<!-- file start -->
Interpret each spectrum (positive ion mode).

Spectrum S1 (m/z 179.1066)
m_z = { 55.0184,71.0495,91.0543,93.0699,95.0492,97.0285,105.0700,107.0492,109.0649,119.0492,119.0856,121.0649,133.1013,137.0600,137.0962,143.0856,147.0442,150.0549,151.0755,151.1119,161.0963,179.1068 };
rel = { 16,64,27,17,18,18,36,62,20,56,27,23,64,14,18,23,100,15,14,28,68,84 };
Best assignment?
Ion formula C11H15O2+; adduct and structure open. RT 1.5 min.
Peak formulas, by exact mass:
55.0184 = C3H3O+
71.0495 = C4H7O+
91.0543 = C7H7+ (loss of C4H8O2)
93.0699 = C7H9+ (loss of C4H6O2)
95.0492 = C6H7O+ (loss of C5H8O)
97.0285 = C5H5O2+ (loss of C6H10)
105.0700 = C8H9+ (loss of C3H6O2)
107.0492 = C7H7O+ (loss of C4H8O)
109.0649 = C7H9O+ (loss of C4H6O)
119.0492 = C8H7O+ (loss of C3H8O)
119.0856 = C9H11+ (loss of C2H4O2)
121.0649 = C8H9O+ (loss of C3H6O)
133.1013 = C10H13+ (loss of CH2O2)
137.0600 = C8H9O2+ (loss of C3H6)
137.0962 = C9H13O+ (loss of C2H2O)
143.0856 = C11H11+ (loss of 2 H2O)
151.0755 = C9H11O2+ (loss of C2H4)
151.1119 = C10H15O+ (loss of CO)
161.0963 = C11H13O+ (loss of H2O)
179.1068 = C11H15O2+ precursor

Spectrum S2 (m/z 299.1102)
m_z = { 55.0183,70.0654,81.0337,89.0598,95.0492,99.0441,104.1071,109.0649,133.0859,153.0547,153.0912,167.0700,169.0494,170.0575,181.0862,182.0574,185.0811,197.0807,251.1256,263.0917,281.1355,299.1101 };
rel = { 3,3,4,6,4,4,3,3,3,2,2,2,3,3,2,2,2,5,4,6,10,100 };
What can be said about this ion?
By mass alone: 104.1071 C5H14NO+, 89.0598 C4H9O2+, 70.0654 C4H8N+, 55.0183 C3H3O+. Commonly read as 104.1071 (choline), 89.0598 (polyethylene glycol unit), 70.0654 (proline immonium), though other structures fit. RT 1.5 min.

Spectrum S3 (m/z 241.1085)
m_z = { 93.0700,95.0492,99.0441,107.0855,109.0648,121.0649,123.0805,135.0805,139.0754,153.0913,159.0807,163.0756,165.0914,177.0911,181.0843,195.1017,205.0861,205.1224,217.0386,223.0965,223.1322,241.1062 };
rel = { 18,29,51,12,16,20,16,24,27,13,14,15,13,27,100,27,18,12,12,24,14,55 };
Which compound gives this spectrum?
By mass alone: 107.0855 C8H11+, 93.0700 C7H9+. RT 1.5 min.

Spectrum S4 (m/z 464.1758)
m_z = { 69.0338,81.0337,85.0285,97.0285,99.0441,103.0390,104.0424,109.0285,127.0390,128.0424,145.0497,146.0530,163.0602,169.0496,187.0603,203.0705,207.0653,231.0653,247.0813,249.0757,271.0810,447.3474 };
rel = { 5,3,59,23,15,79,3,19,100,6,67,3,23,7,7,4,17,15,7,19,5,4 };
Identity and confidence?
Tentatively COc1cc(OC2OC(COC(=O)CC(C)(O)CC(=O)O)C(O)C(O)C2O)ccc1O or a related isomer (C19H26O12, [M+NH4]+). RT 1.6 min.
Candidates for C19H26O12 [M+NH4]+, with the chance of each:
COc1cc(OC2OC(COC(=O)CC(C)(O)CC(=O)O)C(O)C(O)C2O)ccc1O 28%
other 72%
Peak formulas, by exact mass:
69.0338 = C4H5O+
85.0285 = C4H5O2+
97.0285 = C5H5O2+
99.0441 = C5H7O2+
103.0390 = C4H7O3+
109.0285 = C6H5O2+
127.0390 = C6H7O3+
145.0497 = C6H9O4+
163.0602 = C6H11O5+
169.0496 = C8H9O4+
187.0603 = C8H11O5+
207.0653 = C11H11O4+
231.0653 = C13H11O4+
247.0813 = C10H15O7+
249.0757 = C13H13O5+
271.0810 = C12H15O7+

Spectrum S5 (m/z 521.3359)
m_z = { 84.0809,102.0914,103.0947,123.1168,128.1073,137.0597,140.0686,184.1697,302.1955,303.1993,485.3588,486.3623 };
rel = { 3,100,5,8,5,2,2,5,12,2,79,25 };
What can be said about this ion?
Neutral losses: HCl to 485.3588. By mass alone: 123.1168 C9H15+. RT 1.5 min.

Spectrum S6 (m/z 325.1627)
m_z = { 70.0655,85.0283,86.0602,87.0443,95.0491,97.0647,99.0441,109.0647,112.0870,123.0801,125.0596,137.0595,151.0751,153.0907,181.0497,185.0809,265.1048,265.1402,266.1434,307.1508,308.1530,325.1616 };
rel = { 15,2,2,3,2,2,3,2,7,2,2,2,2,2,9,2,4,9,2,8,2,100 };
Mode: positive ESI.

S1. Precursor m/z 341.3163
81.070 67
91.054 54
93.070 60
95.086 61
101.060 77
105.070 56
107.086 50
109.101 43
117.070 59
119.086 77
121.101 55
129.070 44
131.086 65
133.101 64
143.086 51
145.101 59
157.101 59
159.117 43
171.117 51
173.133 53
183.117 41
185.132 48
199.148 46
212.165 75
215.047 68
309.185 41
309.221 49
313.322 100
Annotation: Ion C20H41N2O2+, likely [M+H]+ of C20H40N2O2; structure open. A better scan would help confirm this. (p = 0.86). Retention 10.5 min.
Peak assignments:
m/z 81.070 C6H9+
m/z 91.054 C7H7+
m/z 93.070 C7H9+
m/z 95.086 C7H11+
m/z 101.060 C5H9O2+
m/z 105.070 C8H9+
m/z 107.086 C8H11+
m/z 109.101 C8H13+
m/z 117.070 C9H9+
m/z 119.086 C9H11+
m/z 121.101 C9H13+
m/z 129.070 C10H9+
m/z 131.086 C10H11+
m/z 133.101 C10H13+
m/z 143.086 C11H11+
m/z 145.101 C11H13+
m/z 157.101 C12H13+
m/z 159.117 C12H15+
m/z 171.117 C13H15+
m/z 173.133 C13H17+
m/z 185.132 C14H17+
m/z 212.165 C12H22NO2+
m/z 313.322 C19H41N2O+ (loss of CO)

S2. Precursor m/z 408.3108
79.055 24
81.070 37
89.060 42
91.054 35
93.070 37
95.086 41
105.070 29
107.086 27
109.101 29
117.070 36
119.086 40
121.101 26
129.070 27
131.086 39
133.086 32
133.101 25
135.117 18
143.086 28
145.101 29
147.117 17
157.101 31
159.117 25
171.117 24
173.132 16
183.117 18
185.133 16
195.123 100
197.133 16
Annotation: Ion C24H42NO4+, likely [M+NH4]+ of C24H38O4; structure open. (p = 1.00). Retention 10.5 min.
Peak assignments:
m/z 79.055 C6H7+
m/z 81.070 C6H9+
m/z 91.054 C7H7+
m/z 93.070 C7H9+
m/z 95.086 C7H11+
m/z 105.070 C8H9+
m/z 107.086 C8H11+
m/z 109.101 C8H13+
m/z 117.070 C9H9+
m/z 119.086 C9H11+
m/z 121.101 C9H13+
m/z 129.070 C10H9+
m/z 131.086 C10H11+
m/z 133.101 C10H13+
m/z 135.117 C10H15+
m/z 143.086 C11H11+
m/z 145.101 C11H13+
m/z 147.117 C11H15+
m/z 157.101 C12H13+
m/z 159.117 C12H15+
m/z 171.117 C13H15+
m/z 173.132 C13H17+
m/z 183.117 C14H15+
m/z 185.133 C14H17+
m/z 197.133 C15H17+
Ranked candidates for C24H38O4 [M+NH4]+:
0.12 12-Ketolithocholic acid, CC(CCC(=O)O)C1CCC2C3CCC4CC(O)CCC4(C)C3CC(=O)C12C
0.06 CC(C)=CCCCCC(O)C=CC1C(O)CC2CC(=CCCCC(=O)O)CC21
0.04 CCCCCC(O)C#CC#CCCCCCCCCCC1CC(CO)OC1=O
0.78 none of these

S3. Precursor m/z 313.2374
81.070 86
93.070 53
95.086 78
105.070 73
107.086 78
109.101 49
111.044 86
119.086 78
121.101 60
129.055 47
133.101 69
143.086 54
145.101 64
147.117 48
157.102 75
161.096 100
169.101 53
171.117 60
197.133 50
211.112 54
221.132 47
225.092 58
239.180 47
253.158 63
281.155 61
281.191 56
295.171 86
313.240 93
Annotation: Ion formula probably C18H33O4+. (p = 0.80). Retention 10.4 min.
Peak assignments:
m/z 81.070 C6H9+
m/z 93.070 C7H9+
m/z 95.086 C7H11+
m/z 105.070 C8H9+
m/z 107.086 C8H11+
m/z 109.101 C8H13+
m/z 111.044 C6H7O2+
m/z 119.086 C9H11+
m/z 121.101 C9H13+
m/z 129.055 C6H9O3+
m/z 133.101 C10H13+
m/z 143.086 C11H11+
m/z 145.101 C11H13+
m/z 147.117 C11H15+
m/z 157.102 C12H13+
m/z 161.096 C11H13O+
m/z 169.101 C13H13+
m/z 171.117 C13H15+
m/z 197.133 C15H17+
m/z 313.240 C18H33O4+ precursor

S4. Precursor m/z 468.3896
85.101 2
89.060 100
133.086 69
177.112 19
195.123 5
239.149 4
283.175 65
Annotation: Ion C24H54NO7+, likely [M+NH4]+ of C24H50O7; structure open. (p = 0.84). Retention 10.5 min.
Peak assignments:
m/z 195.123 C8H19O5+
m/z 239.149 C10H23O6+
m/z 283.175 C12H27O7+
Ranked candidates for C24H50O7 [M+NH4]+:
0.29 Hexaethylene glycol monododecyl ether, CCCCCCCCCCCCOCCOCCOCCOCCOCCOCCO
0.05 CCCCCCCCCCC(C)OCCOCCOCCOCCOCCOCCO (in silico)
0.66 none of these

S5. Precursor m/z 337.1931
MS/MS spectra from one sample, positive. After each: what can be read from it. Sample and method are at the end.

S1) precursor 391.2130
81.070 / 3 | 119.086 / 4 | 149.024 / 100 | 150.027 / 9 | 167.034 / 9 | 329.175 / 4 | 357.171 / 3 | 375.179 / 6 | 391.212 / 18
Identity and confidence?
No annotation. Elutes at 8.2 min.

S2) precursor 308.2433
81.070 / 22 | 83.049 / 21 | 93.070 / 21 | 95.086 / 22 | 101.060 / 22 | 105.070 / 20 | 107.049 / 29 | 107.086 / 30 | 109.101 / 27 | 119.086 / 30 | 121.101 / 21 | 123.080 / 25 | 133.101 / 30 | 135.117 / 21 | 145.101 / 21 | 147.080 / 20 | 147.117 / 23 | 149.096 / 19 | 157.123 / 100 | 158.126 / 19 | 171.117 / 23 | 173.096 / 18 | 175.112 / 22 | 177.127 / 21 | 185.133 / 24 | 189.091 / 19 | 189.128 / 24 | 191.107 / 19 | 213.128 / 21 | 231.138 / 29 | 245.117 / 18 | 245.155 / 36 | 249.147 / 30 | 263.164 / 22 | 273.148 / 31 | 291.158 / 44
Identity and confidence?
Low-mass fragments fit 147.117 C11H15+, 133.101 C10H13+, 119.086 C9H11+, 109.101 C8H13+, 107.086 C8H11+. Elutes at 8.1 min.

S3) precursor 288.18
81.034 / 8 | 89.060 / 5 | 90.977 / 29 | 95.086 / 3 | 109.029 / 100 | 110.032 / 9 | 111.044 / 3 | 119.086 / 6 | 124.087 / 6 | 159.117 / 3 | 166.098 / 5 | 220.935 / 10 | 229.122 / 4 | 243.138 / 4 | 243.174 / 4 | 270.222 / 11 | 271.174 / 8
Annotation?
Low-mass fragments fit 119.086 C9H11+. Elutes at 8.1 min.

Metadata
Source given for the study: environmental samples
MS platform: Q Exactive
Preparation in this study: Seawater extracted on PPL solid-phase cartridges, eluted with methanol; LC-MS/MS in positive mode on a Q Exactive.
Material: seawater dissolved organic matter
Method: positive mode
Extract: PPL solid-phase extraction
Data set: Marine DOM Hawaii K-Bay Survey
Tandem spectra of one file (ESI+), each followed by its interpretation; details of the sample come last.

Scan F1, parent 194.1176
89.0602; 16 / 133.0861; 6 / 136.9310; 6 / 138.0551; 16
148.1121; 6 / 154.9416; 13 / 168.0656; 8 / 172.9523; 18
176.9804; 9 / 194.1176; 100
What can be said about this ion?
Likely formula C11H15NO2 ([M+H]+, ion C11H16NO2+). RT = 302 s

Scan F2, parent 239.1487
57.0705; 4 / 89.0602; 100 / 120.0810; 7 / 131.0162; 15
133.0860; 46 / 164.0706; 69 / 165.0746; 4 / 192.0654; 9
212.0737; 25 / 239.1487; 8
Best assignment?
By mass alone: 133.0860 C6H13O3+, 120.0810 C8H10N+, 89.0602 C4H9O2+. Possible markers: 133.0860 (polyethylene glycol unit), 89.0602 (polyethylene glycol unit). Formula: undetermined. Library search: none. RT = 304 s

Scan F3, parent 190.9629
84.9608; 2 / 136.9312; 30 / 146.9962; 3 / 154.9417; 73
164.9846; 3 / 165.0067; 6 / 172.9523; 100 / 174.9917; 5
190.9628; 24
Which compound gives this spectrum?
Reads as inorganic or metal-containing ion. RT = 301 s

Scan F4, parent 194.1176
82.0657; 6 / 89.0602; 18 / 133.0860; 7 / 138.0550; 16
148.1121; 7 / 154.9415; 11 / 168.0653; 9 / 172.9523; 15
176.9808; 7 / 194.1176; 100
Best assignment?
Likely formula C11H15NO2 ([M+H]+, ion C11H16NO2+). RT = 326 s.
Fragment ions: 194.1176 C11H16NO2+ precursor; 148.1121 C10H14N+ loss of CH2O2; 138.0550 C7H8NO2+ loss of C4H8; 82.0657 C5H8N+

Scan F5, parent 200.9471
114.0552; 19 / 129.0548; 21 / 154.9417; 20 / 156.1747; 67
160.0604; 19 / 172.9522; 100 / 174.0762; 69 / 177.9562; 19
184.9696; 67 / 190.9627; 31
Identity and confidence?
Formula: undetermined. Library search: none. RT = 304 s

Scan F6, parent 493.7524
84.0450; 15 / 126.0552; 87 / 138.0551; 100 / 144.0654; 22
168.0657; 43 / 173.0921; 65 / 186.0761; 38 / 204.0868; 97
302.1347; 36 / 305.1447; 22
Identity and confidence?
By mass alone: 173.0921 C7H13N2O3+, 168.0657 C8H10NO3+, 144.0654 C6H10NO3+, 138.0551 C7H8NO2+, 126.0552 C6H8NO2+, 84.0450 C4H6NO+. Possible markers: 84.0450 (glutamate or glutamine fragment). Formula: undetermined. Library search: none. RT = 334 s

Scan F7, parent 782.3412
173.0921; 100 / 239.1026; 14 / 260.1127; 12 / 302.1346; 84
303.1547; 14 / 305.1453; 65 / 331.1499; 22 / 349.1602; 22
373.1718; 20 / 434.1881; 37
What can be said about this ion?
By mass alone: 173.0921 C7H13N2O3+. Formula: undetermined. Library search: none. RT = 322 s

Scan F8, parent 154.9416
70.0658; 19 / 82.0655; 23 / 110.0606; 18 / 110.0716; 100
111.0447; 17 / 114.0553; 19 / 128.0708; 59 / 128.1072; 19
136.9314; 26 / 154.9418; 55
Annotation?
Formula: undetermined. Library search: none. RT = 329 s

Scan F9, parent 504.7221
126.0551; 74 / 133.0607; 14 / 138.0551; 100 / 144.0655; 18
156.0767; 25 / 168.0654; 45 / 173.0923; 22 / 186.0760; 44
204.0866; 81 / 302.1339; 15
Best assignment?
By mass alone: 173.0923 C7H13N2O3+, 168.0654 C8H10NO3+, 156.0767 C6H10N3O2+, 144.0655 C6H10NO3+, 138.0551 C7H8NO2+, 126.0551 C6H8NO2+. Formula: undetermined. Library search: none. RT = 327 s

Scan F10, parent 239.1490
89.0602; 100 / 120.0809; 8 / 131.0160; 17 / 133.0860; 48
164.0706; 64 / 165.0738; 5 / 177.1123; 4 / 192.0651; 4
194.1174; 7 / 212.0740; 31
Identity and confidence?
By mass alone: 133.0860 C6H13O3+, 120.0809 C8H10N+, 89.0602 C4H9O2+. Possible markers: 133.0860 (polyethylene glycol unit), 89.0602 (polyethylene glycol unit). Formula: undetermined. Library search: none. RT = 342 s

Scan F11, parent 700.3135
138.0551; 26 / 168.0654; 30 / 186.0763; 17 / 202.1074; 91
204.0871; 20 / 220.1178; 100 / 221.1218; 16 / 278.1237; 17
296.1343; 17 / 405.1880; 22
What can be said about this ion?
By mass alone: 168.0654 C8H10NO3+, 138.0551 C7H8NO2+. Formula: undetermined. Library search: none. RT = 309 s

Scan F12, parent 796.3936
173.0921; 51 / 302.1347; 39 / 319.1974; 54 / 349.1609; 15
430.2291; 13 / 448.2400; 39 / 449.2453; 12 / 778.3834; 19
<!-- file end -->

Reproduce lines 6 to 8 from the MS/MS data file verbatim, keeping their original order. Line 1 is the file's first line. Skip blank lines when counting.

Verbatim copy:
Ion formula C11H15O2+; adduct and structure open. RT 1.5 min.
Peak formulas, by exact mass:
55.0184 = C3H3O+